The sky was black, like a sea of ink and dotted with bright stars too numerous to count. Most of America is lit up even at night; our dark is really not that dark, but here in this remote place, high up in the Andes, it was easy to see shooting stars brightly streaking across the black sky.

It was late at night on the fourth of July 2008. I was laying on the brick deck of the Hacienda of Hope, an orphanage in Ecuador. At an elevation of almost 10,000 feet the stars seemed closer. I was worn out but in a good way. Earlier in the evening, we had a cookout and “fuegos artificiales” (fireworks) for the orphanage kids. Some had never seen fireworks before and were terrified while others were delighted.

Called to Go

I had been very conflicted about going to Ecuador. I kept thinking about my sacrifices for those nine days: my husband and sons, clean water in the tap, my pillow-top bed, salads, Internet and most importantly, my cell phone. It would mean nine days without a car and nine days that I didn’t make the plans.

For many people this wouldn’t be a big deal. They don’t have to plan everything or be in control, but I am not wired that way. My reluctance revealed a heart influenced more by self-interest than gratitude.

I had been asked to chaperone a youth work trip to the orphanage. I really felt I should go, but it was hard to make the sacrifice. I wondered how I could go without for nine days. Then it occurred to me. I could do it as a fast before God, like a gift of thanks for all He had done. This way I would be choosing to give up certain comforts.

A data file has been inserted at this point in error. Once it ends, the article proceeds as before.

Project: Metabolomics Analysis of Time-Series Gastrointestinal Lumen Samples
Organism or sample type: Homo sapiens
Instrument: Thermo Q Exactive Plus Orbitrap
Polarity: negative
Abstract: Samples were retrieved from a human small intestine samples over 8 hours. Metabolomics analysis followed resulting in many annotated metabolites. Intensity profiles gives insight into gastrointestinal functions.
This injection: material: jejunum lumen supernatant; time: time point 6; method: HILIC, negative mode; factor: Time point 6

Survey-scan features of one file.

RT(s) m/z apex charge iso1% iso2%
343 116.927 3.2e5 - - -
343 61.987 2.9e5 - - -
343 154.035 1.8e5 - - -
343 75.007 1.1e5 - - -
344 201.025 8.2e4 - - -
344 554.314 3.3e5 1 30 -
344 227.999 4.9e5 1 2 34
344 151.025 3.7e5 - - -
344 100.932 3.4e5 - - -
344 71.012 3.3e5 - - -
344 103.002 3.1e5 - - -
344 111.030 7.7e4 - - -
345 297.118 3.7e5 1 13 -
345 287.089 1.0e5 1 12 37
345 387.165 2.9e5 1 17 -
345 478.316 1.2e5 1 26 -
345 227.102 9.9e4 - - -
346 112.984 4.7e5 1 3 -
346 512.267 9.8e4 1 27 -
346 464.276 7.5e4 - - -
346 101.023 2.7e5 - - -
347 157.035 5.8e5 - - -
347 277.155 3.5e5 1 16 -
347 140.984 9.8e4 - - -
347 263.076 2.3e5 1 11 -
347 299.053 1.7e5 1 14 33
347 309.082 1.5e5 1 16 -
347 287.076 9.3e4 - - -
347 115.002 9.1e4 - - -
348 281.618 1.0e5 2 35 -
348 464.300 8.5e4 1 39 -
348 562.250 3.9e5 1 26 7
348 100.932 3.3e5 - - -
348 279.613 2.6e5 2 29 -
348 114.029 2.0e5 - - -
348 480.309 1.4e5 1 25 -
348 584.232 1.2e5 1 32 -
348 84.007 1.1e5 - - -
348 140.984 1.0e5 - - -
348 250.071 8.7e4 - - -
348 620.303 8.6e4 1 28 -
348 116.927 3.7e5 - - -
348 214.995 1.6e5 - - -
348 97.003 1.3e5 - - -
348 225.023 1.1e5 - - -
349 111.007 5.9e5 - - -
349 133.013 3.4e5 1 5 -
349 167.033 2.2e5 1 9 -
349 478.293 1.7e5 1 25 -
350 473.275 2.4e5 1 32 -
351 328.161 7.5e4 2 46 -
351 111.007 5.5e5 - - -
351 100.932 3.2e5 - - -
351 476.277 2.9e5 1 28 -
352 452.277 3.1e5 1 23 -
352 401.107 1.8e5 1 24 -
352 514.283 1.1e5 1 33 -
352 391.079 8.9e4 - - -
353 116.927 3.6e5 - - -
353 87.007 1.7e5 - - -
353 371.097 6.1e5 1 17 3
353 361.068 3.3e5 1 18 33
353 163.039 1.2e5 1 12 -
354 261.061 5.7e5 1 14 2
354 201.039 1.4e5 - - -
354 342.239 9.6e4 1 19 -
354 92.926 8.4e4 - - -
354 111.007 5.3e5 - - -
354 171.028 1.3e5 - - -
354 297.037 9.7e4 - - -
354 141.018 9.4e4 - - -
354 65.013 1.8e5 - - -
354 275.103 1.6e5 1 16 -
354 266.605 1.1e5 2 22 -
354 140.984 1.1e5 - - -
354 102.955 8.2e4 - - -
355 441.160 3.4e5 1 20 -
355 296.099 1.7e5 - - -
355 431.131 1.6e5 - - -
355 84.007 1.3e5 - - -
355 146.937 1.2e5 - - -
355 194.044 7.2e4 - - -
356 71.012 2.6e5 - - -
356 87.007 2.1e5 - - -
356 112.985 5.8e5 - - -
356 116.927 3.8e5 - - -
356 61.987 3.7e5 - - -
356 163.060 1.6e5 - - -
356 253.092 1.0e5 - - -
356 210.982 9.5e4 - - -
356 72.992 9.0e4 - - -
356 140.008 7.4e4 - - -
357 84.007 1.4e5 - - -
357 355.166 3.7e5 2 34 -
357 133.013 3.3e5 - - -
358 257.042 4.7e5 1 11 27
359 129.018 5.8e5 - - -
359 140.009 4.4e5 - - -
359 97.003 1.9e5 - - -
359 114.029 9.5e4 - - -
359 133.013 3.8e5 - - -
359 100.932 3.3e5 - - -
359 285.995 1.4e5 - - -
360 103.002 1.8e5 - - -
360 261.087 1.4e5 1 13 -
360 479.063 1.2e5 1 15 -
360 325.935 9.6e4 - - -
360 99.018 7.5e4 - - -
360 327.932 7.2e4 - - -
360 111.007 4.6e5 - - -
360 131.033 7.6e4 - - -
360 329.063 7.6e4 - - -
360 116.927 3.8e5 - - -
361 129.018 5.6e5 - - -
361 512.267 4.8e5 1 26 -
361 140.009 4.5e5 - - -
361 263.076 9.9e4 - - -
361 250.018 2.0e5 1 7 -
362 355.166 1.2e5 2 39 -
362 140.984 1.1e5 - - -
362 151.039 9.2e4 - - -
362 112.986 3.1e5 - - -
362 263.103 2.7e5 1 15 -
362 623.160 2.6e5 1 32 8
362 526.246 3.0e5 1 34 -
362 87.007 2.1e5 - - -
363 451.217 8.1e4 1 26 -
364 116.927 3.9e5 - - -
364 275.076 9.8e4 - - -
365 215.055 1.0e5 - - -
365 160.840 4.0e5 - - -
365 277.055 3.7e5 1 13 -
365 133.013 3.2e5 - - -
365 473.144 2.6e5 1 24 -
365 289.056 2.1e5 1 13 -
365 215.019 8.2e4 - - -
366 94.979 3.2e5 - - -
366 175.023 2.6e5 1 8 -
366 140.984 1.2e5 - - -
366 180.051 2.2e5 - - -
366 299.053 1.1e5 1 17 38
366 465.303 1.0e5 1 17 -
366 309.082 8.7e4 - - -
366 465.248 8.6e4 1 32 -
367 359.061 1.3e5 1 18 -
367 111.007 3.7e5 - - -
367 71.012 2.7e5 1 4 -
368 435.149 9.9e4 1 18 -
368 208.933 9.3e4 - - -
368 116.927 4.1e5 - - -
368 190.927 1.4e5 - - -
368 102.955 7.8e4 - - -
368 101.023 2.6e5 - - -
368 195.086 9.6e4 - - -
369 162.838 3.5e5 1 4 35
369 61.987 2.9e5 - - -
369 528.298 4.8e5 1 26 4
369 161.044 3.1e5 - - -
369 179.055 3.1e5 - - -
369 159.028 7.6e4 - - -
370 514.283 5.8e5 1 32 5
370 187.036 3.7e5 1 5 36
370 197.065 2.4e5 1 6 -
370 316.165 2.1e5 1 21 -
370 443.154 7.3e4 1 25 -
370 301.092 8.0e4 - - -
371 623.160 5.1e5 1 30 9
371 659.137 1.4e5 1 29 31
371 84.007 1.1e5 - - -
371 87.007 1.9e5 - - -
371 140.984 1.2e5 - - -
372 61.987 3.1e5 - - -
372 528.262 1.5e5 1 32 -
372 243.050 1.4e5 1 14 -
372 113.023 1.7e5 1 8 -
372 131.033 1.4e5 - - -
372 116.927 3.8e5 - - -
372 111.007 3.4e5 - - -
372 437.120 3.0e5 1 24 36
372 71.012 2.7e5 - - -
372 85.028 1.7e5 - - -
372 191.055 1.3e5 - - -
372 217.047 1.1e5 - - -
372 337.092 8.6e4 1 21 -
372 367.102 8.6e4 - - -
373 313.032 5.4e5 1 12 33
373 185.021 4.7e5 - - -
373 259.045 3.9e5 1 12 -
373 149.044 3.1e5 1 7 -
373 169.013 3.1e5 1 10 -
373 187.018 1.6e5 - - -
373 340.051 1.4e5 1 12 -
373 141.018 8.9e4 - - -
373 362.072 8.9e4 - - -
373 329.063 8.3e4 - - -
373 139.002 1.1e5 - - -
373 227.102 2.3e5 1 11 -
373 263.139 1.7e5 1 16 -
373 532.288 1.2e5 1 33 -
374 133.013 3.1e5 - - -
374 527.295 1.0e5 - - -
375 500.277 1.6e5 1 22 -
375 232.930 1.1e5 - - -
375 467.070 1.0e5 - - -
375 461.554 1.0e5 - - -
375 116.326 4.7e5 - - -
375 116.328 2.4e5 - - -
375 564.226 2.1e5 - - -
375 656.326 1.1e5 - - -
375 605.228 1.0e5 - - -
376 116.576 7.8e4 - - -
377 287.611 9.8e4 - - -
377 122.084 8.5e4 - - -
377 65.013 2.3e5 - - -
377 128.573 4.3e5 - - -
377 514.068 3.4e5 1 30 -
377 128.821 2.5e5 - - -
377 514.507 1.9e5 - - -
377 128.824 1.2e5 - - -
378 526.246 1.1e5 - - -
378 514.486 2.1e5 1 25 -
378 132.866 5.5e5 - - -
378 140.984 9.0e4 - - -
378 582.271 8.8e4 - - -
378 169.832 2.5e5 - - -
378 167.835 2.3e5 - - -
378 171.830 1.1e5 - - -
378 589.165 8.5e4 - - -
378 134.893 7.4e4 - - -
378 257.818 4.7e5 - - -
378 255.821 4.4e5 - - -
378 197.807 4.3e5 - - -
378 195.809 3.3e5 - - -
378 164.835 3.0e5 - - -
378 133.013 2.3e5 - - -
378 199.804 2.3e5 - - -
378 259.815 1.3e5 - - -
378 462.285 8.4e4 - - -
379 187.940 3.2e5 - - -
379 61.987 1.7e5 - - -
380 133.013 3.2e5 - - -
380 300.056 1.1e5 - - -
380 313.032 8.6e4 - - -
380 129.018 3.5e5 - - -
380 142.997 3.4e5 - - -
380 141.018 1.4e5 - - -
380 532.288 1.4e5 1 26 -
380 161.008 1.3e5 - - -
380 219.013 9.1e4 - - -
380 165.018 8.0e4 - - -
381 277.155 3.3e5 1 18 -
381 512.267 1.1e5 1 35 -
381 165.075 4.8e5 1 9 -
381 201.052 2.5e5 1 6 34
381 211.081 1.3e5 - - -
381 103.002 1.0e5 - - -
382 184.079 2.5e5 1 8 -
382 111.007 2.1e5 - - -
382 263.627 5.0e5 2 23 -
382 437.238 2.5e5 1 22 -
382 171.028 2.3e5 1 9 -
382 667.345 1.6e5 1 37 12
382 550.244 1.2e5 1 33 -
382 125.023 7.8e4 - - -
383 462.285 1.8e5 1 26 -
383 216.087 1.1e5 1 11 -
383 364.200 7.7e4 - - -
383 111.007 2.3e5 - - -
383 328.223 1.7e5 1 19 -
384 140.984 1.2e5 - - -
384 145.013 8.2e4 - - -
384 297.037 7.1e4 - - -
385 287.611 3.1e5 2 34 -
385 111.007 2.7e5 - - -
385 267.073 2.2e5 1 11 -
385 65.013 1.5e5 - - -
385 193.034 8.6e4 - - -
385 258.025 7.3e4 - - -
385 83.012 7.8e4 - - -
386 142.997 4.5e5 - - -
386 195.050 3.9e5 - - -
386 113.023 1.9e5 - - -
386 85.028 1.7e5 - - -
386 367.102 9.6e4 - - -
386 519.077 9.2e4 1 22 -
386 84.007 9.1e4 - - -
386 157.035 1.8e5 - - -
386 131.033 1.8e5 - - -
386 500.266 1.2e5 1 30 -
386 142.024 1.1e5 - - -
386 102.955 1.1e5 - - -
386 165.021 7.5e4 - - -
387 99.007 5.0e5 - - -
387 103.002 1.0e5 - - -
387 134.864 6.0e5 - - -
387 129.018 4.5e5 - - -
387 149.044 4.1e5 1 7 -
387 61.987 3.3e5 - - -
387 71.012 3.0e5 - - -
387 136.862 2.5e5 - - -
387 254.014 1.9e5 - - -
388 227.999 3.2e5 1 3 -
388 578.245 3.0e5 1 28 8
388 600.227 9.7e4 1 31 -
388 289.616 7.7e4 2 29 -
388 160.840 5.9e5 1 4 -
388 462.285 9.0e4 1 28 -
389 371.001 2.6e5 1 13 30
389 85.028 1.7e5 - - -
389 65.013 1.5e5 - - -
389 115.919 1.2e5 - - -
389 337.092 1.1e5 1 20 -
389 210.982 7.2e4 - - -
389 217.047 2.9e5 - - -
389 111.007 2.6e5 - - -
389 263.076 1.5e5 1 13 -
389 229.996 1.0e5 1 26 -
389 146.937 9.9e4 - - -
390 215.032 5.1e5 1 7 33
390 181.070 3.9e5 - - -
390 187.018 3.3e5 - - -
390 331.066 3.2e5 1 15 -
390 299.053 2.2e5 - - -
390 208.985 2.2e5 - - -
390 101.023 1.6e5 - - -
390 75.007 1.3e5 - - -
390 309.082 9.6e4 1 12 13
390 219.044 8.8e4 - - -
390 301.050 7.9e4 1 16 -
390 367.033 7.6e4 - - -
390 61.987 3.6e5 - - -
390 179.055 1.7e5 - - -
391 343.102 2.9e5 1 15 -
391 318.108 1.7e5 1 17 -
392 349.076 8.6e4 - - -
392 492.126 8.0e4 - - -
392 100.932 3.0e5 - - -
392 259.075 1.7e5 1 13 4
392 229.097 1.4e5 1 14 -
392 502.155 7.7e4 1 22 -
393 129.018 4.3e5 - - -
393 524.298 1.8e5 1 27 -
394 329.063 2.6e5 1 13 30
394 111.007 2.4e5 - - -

The first couple of days were difficult. I really missed home. The only means of communication available at that time was at a dirty telephone café in the nearest town. I had to end my first call early because a fight from the bar across the street had spilled outside and was getting ugly. I was the only adult woman on the trip with two men and 12 teenagers, so I had a lot of time to think and miss home.

The government had threatened to shut the orphanage school down because it had no P.E. facility, so we pushed through sore arms and backs and built a basketball court. Soon, I stopped thinking about home and started noticing just where I was. Ecuador is truly beautiful.

Beauty and Poverty

The Andes range pitches majestically among verdant green valleys and deep gorges. Snowy peaks stand like distant towers framing the skyline. It’s almost as though God decided to endow the very best of creation to some of the most poor of creation.

Ecuador is poor. Dirty little towns, police with Uzis, you get the picture. Thick walls topped with shards of glass and barbed wire surround even small houses. Dogs and goats roam aimlessly through the streets. People cling to the tops of truck cabs and crowd into truck beds because they don’t have cars of their own.

It is here that people serve the orphans. The Hacienda of Hope is a home for abandoned and abused children and also operates a Christian school to educate the orphans and area children.

I felt ashamed that I had not been enthusiastic about coming. The children were certainly enthusiastic about us! As I looked at their excited and grateful faces, I realized there is great value in being thankful for each opportunity.